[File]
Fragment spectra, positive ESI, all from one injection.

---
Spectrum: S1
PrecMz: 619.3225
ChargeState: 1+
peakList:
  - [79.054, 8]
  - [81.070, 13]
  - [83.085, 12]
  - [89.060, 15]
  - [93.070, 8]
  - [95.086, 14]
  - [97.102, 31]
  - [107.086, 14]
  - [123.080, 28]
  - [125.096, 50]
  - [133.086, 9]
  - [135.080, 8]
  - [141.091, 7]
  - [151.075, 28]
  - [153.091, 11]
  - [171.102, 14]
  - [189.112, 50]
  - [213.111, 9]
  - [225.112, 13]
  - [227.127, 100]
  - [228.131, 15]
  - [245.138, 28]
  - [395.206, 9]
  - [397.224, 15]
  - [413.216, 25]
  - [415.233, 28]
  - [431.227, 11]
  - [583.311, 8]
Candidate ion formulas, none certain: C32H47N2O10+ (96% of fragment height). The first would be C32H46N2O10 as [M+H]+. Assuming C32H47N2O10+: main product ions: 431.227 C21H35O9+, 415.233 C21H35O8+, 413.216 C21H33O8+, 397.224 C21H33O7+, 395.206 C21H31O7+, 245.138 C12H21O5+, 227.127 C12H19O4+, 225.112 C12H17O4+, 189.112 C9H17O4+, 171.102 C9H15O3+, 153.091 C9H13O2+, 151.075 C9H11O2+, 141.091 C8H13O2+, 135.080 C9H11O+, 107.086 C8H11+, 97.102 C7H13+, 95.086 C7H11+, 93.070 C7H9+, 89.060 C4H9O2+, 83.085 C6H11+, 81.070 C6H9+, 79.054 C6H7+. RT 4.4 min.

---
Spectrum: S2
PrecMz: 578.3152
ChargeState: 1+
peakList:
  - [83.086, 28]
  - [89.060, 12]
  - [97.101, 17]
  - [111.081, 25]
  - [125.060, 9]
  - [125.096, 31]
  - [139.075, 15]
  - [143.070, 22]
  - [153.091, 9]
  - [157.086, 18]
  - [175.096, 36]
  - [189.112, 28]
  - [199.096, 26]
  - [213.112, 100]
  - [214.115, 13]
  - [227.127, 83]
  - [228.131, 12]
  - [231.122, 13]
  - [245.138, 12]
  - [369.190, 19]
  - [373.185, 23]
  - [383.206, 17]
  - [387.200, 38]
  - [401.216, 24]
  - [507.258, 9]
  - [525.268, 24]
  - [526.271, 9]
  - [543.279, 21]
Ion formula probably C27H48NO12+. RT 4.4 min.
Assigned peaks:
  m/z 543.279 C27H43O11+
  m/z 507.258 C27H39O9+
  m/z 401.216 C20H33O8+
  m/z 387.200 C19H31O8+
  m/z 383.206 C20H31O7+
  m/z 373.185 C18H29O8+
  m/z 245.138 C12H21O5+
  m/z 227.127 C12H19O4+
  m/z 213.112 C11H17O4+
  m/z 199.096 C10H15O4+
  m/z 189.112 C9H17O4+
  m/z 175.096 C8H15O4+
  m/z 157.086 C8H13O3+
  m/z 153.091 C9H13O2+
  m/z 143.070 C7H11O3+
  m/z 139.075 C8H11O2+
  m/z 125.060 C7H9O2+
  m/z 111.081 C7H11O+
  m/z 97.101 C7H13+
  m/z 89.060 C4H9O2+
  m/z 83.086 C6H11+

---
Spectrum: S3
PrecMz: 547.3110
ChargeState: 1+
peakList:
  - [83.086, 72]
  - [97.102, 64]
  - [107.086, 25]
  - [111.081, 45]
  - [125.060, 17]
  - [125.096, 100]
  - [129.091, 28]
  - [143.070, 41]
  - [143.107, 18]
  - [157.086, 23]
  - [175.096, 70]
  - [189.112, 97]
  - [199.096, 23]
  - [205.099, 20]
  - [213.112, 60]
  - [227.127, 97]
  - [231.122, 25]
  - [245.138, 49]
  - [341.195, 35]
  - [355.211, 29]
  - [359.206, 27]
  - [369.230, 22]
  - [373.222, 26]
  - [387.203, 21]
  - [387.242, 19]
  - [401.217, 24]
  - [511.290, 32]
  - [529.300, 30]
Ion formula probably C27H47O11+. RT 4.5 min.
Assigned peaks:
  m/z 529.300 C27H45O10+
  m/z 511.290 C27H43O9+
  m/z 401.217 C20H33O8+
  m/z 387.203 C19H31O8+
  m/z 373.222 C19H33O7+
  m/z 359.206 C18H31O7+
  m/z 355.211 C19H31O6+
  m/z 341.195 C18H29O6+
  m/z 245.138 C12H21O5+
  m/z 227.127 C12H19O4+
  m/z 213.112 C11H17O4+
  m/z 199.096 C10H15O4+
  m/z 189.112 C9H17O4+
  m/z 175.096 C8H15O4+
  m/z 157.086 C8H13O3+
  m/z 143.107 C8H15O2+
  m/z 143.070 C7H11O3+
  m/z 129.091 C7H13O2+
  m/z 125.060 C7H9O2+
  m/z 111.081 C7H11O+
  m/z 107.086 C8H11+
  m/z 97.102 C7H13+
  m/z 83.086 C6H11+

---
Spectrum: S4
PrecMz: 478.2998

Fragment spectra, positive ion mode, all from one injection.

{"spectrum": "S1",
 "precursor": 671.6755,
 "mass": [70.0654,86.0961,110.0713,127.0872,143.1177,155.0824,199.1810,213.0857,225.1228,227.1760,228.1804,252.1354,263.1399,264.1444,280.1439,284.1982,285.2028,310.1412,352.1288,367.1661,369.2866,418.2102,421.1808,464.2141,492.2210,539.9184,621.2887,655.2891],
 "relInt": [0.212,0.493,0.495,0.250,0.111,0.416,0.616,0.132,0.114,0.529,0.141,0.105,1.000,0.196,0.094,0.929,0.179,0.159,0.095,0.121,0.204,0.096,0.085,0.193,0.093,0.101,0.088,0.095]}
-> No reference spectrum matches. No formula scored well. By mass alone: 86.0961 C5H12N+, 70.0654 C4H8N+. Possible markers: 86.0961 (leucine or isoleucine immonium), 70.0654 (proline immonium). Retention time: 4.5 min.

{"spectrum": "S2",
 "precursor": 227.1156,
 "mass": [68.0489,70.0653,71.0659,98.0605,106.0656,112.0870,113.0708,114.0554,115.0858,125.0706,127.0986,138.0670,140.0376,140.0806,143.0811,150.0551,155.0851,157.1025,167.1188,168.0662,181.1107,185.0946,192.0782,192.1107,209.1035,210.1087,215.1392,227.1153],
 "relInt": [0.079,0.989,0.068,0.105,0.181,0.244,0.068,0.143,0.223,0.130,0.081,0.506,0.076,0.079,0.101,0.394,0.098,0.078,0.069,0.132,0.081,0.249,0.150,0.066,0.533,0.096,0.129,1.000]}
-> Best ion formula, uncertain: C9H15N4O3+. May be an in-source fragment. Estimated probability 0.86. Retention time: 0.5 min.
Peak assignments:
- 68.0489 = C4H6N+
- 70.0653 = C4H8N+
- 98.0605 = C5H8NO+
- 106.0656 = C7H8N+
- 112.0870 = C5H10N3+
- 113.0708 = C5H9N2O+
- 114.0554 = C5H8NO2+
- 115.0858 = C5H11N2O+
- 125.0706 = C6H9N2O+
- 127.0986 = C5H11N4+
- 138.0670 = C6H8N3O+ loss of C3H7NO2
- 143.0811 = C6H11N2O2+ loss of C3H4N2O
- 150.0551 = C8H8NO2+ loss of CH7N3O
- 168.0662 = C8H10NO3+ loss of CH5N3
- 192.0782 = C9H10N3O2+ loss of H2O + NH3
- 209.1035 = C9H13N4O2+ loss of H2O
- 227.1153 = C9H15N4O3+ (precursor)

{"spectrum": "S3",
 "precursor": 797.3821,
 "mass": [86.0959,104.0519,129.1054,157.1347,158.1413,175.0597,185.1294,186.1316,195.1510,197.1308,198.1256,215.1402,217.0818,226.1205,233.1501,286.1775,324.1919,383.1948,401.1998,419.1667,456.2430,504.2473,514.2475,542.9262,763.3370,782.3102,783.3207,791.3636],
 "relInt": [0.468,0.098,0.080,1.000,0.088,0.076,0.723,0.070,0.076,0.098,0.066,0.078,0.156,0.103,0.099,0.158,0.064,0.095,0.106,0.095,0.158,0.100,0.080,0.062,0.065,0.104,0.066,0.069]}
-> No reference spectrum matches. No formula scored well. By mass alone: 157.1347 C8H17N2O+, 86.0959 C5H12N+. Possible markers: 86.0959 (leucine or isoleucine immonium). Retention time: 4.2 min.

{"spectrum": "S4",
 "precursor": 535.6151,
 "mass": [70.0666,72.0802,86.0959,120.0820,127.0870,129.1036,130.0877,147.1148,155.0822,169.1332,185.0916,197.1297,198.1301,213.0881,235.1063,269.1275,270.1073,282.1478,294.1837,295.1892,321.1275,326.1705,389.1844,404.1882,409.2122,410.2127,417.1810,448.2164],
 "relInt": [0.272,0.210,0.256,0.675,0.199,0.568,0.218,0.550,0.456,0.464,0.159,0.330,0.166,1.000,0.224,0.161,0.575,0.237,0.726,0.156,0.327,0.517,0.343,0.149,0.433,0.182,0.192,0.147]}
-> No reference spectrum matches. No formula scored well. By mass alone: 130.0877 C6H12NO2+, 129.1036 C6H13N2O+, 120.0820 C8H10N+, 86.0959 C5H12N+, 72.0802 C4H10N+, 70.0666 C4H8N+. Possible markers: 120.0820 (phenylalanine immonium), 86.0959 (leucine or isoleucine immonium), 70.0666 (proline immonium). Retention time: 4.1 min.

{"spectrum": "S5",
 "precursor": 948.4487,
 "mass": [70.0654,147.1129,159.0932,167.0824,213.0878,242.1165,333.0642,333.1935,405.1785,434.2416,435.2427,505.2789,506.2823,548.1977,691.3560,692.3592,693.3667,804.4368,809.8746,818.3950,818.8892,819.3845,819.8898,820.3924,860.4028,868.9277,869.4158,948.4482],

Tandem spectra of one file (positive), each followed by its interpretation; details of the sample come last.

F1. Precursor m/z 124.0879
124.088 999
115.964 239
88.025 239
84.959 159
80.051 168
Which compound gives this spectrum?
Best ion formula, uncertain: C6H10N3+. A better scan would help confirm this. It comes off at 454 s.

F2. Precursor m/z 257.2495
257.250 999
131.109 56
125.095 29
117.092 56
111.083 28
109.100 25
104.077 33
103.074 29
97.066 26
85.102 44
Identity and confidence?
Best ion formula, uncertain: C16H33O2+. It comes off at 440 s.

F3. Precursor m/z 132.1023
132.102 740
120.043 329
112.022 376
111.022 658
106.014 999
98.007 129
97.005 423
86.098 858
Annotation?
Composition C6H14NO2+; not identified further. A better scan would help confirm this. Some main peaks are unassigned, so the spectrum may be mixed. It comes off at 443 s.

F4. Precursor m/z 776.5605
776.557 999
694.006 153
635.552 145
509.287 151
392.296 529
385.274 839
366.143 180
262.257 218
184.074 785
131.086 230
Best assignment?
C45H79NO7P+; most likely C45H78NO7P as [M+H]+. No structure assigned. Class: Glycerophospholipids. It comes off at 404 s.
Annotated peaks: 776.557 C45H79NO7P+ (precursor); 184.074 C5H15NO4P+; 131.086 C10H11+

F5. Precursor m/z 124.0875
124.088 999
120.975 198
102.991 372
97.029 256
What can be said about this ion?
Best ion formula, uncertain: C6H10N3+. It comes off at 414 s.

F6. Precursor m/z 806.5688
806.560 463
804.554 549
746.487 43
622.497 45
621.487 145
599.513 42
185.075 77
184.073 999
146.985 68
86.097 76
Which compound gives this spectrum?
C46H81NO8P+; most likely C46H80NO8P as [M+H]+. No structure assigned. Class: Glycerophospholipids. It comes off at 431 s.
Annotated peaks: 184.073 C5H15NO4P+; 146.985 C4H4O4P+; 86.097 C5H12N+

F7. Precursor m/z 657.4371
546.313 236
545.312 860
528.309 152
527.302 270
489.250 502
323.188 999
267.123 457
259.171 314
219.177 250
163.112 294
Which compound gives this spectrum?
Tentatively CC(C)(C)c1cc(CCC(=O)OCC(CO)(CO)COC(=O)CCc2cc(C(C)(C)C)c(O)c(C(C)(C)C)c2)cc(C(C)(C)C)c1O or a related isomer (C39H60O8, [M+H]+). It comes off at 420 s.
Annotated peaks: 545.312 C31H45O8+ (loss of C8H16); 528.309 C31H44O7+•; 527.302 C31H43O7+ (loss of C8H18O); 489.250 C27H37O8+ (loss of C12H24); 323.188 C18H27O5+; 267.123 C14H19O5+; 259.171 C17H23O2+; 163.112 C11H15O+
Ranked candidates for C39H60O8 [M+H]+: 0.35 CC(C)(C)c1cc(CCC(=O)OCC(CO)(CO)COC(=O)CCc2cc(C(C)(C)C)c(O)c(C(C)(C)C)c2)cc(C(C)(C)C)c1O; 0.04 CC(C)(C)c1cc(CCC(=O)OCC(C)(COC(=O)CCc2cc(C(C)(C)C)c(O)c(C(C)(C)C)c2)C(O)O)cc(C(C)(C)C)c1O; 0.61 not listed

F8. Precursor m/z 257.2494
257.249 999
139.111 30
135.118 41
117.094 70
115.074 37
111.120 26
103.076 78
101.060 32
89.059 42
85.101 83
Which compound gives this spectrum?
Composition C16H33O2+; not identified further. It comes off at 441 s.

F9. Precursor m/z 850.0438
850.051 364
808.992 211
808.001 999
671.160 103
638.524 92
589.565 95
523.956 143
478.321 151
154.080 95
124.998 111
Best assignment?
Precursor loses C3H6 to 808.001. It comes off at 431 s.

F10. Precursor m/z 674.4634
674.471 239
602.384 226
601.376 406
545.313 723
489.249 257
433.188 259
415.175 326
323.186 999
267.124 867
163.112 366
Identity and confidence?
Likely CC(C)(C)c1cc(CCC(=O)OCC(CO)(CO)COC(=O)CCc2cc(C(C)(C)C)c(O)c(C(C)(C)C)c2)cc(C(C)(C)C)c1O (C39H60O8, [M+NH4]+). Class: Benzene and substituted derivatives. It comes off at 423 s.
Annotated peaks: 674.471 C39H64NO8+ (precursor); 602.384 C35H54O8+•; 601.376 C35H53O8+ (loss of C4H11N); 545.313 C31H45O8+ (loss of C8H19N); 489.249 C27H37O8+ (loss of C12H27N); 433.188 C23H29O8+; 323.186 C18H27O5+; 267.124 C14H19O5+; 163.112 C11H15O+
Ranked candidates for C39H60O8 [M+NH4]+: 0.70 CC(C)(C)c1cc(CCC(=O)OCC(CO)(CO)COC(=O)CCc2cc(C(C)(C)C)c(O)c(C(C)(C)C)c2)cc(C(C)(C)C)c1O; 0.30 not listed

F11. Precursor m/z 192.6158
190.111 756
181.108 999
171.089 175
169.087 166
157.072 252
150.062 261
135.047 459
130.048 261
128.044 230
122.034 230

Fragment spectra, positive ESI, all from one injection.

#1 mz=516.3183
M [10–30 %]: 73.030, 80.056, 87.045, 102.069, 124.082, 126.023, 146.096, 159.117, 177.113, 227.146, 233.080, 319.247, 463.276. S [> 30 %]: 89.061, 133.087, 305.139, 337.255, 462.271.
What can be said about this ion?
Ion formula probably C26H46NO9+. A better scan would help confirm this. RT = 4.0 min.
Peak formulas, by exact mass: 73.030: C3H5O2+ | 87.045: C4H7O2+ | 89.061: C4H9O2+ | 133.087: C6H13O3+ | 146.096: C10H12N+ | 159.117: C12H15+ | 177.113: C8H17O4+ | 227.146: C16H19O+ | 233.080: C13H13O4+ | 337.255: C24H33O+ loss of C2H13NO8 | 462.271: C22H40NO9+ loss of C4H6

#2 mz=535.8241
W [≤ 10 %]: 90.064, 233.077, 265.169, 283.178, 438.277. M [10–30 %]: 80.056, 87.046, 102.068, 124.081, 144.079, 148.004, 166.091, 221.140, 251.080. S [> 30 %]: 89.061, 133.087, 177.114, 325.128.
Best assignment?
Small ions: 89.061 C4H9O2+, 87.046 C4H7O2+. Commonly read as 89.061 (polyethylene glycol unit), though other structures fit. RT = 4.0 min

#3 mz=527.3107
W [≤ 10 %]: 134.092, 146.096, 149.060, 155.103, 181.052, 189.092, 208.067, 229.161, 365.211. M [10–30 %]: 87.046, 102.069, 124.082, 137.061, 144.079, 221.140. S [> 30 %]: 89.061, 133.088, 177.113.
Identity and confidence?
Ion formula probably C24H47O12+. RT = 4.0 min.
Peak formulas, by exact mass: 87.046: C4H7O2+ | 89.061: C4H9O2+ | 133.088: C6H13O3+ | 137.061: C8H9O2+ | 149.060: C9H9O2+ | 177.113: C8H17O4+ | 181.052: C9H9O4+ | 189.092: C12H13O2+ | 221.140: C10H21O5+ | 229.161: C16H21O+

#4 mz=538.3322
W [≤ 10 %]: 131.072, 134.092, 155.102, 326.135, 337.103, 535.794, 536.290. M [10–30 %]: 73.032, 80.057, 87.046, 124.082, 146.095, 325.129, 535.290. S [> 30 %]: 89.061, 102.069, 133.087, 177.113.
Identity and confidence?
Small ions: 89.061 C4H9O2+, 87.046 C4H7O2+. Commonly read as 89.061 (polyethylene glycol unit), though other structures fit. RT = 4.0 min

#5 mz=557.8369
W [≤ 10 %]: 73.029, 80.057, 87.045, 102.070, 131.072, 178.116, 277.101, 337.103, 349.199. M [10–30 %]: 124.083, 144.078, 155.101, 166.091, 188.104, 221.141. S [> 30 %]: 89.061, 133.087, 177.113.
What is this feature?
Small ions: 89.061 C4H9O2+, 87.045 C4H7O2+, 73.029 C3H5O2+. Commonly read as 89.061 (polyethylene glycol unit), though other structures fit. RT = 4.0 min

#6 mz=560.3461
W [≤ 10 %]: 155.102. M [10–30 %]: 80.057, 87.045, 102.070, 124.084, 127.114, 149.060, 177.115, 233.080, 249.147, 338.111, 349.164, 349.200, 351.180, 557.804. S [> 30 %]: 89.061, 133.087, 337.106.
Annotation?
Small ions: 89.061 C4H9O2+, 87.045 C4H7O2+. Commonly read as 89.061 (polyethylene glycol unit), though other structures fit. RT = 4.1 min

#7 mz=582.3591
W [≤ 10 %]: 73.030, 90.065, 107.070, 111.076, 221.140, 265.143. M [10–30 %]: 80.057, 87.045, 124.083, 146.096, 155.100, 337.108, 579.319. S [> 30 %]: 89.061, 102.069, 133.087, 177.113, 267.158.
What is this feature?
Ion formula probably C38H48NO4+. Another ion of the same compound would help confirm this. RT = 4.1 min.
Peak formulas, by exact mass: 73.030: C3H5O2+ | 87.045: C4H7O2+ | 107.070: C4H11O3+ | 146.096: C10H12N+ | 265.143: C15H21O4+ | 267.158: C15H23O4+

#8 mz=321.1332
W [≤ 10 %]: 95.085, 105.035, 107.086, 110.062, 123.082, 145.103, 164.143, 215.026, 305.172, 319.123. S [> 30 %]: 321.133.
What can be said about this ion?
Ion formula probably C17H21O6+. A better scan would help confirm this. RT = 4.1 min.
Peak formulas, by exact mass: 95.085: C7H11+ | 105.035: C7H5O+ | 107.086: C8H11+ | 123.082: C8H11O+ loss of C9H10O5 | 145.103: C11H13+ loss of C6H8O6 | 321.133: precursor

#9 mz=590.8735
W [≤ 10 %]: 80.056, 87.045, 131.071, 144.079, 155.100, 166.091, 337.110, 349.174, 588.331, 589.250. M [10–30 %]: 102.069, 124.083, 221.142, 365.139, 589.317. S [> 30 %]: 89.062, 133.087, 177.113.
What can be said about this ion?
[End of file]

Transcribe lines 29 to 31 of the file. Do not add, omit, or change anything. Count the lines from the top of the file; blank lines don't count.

  - [395.206, 9]
  - [397.224, 15]
  - [413.216, 25]